Monday, April 19, 2010
Sen. Tom Udall Leads Bipartisan Group in Introducing Bill to Expand Relief for Americans Sickened by Radiation Exposure
Senator Tom Udall (D-NM) today led a bipartisan group of senators in introducing the Radiation Exposure Compensation Act (RECA) Amendments of 2010, which would provide expanded restitution for Americans sickened from working in uranium mines or living near atomic weapons tests.
Senator Udall was joined in introducing the legislation by Sens. Jeff Bingaman (D-NM), Mike Crapo (R-ID), Mark Udall (D-CO), James Risch (R-ID), and Michael Bennet (D-CO). Companion legislation will be introduced in the House this week by Rep. Ben Ray Luján (D-NM-3).
Among other things, the RECA Amendments of 2010 would build upon previous RECA legislation by further widening qualifications for compensation for radiation exposure; qualifying post 1971 uranium workers for compensation; equalizing compensation for all claimants to $150,000; expanding the downwind exposure area to include seven states; and funding an epidemiological study of the health impacts on families of uranium workers and residents of uranium development communities.
“Uranium and weapons development of the Cold War era left a gruesome legacy in communities of mine workers and downwinders,” Tom Udall said in a statement released today. “For more than two decades, the United States has tried to compensate in some way for the resultant sickness and loss of life. Today we are taking the next step to close this sad chapter in history and to improve the reach of compassionate compensation to those Americans who have suffered, but have not qualified under RECA in its current form.”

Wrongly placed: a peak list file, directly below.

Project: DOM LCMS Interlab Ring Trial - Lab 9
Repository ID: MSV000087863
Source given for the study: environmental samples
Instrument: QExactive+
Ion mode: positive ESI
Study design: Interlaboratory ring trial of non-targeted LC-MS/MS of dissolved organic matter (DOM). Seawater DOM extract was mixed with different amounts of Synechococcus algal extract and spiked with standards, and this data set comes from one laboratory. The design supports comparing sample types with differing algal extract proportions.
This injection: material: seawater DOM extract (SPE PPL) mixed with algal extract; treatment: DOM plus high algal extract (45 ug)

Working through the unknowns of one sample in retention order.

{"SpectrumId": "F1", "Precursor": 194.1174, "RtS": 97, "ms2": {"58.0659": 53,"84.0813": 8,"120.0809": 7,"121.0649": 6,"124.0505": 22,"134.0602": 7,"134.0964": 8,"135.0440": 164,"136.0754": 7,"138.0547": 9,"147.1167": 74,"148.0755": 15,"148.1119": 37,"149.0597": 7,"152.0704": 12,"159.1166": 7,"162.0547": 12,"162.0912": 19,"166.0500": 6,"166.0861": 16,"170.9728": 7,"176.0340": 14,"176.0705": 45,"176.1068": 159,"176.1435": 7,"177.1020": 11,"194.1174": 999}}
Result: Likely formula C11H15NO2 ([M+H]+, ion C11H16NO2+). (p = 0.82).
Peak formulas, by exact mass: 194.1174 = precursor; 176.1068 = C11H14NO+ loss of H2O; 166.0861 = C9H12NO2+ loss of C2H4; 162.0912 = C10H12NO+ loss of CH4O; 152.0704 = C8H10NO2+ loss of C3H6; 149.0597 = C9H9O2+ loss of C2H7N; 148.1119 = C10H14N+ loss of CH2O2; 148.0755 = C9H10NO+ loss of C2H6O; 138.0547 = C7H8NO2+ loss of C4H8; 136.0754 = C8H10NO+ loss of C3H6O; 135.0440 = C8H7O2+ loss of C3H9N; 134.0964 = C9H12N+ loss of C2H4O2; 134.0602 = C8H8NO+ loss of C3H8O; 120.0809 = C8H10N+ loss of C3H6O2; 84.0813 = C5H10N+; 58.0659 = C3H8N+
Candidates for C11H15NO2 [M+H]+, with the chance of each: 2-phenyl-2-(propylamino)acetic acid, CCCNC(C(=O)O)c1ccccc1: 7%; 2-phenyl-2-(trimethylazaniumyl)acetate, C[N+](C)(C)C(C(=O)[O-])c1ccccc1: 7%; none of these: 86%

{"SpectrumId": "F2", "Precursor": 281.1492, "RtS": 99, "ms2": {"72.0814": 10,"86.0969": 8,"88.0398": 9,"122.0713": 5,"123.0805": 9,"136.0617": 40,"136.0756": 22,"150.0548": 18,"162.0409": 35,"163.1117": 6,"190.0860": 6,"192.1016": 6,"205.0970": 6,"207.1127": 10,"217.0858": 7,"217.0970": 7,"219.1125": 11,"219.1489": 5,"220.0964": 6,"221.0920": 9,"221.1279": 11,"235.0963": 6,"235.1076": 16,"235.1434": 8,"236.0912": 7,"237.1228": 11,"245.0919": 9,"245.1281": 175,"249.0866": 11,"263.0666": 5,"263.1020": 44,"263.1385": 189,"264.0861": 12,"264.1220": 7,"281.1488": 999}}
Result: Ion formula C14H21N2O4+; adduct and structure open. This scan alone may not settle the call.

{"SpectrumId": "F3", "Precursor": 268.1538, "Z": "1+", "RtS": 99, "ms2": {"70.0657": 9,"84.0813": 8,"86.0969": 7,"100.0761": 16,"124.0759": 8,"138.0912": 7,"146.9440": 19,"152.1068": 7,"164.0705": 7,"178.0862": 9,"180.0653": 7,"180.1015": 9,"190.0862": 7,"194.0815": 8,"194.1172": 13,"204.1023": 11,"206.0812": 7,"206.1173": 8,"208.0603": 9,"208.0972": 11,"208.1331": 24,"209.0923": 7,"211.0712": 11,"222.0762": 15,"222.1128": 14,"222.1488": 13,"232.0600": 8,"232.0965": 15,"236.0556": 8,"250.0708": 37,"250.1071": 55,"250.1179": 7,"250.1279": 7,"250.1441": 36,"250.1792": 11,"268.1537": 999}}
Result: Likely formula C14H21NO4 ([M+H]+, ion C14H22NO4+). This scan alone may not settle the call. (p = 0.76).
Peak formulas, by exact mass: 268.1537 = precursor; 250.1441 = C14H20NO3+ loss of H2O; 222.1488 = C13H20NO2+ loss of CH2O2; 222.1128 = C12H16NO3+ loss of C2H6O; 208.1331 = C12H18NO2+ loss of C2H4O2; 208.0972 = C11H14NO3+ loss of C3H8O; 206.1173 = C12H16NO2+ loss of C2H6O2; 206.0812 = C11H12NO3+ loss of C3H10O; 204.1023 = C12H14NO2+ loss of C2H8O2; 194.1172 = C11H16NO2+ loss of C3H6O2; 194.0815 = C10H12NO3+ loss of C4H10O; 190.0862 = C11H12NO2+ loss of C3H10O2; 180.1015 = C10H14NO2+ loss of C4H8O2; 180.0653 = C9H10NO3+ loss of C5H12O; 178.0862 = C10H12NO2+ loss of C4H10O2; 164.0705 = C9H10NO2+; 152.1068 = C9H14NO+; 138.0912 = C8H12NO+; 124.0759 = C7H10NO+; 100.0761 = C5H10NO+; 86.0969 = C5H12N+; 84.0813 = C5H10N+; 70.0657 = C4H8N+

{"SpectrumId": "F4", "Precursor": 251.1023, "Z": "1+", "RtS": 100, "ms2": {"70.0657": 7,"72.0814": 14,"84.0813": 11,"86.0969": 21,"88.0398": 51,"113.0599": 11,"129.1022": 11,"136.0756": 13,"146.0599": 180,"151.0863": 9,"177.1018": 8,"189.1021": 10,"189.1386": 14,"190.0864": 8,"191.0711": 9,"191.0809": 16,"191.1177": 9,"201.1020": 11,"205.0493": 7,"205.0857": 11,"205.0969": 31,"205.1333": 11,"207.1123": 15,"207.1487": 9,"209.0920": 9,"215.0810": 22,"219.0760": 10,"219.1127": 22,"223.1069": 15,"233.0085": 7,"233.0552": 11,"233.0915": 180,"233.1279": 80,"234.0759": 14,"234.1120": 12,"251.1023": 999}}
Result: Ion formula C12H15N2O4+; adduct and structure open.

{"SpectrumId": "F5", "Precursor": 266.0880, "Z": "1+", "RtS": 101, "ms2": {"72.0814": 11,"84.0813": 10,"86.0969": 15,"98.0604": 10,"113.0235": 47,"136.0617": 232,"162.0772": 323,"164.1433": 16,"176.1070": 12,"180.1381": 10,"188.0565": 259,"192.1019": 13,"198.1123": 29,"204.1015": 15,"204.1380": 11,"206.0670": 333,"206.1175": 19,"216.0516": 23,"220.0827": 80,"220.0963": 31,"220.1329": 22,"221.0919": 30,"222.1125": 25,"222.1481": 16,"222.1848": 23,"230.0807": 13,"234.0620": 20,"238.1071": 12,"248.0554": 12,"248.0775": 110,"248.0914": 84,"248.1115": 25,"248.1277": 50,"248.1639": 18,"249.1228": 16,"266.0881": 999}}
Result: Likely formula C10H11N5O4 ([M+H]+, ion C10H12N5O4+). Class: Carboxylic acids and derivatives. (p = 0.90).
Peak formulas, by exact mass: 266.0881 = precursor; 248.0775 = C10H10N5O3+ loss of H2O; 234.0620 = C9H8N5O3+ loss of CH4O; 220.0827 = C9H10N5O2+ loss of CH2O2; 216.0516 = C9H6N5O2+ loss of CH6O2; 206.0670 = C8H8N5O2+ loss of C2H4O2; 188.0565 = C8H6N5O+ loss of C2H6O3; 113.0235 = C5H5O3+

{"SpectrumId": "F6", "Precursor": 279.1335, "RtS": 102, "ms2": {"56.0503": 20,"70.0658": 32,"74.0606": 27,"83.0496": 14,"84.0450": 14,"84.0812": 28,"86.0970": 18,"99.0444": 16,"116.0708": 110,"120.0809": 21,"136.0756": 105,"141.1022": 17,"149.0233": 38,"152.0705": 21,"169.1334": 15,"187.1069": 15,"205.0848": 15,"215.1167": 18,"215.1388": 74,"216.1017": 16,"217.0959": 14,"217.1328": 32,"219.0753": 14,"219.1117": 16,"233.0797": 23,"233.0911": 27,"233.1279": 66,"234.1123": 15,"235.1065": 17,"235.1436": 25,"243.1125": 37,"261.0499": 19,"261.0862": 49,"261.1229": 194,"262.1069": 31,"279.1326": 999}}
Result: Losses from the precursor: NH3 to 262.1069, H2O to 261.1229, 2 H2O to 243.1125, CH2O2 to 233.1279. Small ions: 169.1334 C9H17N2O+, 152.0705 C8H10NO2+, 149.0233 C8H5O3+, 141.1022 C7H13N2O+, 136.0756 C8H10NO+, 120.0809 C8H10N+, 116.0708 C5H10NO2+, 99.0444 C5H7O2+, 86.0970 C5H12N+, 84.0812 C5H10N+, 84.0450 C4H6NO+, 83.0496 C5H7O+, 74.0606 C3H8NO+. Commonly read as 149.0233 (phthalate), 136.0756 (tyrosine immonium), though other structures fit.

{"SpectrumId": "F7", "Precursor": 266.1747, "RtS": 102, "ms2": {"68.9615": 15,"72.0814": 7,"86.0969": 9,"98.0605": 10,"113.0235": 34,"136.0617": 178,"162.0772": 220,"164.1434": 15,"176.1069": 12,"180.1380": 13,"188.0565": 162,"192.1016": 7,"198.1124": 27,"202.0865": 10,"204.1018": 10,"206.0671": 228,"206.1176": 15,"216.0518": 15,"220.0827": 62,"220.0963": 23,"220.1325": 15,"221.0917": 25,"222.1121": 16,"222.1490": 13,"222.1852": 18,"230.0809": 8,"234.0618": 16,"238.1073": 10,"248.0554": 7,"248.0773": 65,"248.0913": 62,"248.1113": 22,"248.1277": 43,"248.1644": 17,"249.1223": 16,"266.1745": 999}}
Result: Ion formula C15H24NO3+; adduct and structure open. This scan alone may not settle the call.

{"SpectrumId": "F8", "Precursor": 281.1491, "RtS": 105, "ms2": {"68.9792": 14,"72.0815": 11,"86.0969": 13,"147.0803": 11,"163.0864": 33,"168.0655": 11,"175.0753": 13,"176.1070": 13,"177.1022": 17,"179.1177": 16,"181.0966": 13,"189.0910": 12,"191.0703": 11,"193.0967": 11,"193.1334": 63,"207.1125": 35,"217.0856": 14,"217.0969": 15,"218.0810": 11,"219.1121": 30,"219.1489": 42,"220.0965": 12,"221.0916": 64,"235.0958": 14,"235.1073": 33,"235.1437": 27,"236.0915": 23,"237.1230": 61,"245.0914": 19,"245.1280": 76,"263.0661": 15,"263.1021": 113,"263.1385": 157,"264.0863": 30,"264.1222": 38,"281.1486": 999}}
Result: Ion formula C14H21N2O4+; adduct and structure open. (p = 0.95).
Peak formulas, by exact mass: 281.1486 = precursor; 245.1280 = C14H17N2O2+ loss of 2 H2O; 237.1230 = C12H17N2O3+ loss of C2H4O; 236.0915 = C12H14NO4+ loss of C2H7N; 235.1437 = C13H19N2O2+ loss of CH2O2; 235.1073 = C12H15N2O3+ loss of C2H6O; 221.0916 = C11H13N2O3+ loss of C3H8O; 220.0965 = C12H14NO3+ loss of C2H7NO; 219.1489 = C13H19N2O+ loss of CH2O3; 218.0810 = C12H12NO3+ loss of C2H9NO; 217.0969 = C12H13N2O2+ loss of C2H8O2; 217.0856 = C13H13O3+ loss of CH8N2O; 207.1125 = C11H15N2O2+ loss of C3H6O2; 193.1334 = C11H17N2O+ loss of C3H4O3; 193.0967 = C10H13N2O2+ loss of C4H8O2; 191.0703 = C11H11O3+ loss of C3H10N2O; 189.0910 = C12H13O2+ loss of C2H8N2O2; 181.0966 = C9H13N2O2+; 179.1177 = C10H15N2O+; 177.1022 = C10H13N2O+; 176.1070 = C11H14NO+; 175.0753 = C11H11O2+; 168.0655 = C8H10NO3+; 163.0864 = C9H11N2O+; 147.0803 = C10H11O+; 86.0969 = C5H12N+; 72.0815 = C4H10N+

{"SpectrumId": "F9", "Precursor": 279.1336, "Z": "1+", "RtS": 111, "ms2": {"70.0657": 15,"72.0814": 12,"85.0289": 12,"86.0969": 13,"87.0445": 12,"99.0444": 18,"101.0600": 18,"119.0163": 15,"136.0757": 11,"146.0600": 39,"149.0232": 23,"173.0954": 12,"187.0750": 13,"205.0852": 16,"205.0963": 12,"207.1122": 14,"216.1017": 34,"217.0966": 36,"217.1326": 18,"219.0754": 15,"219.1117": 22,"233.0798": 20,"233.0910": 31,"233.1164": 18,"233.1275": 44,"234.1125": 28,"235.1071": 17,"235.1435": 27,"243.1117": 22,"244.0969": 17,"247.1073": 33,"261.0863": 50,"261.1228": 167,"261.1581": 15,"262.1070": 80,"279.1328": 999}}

“This bill extends the life of the original compensation initiative, expands the list of compensable diseases, and makes it easier for claimants to prove their illnesses are related to their exposure to uranium. Enacting this bill would ensure that more Americans made sick during the Cold War finally get the compensation they deserve,” said Bingaman, who worked on the original RECA law, as well as the 2000 law that made several improvements to the program. “I’m particularly pleased that it recognizes Trinity site down winders who have suffered much, but who have never been compensated.”
“The legacy of uranium mining still afflicts families and communities today, and it is critically important to ensure that these Americans are compensated for what they’ve endured. Senator Udall’s legislation recognizes the many individuals who have been impacted but unable to receive compensation for their suffering. These Americans have waited long enough,” Luján said.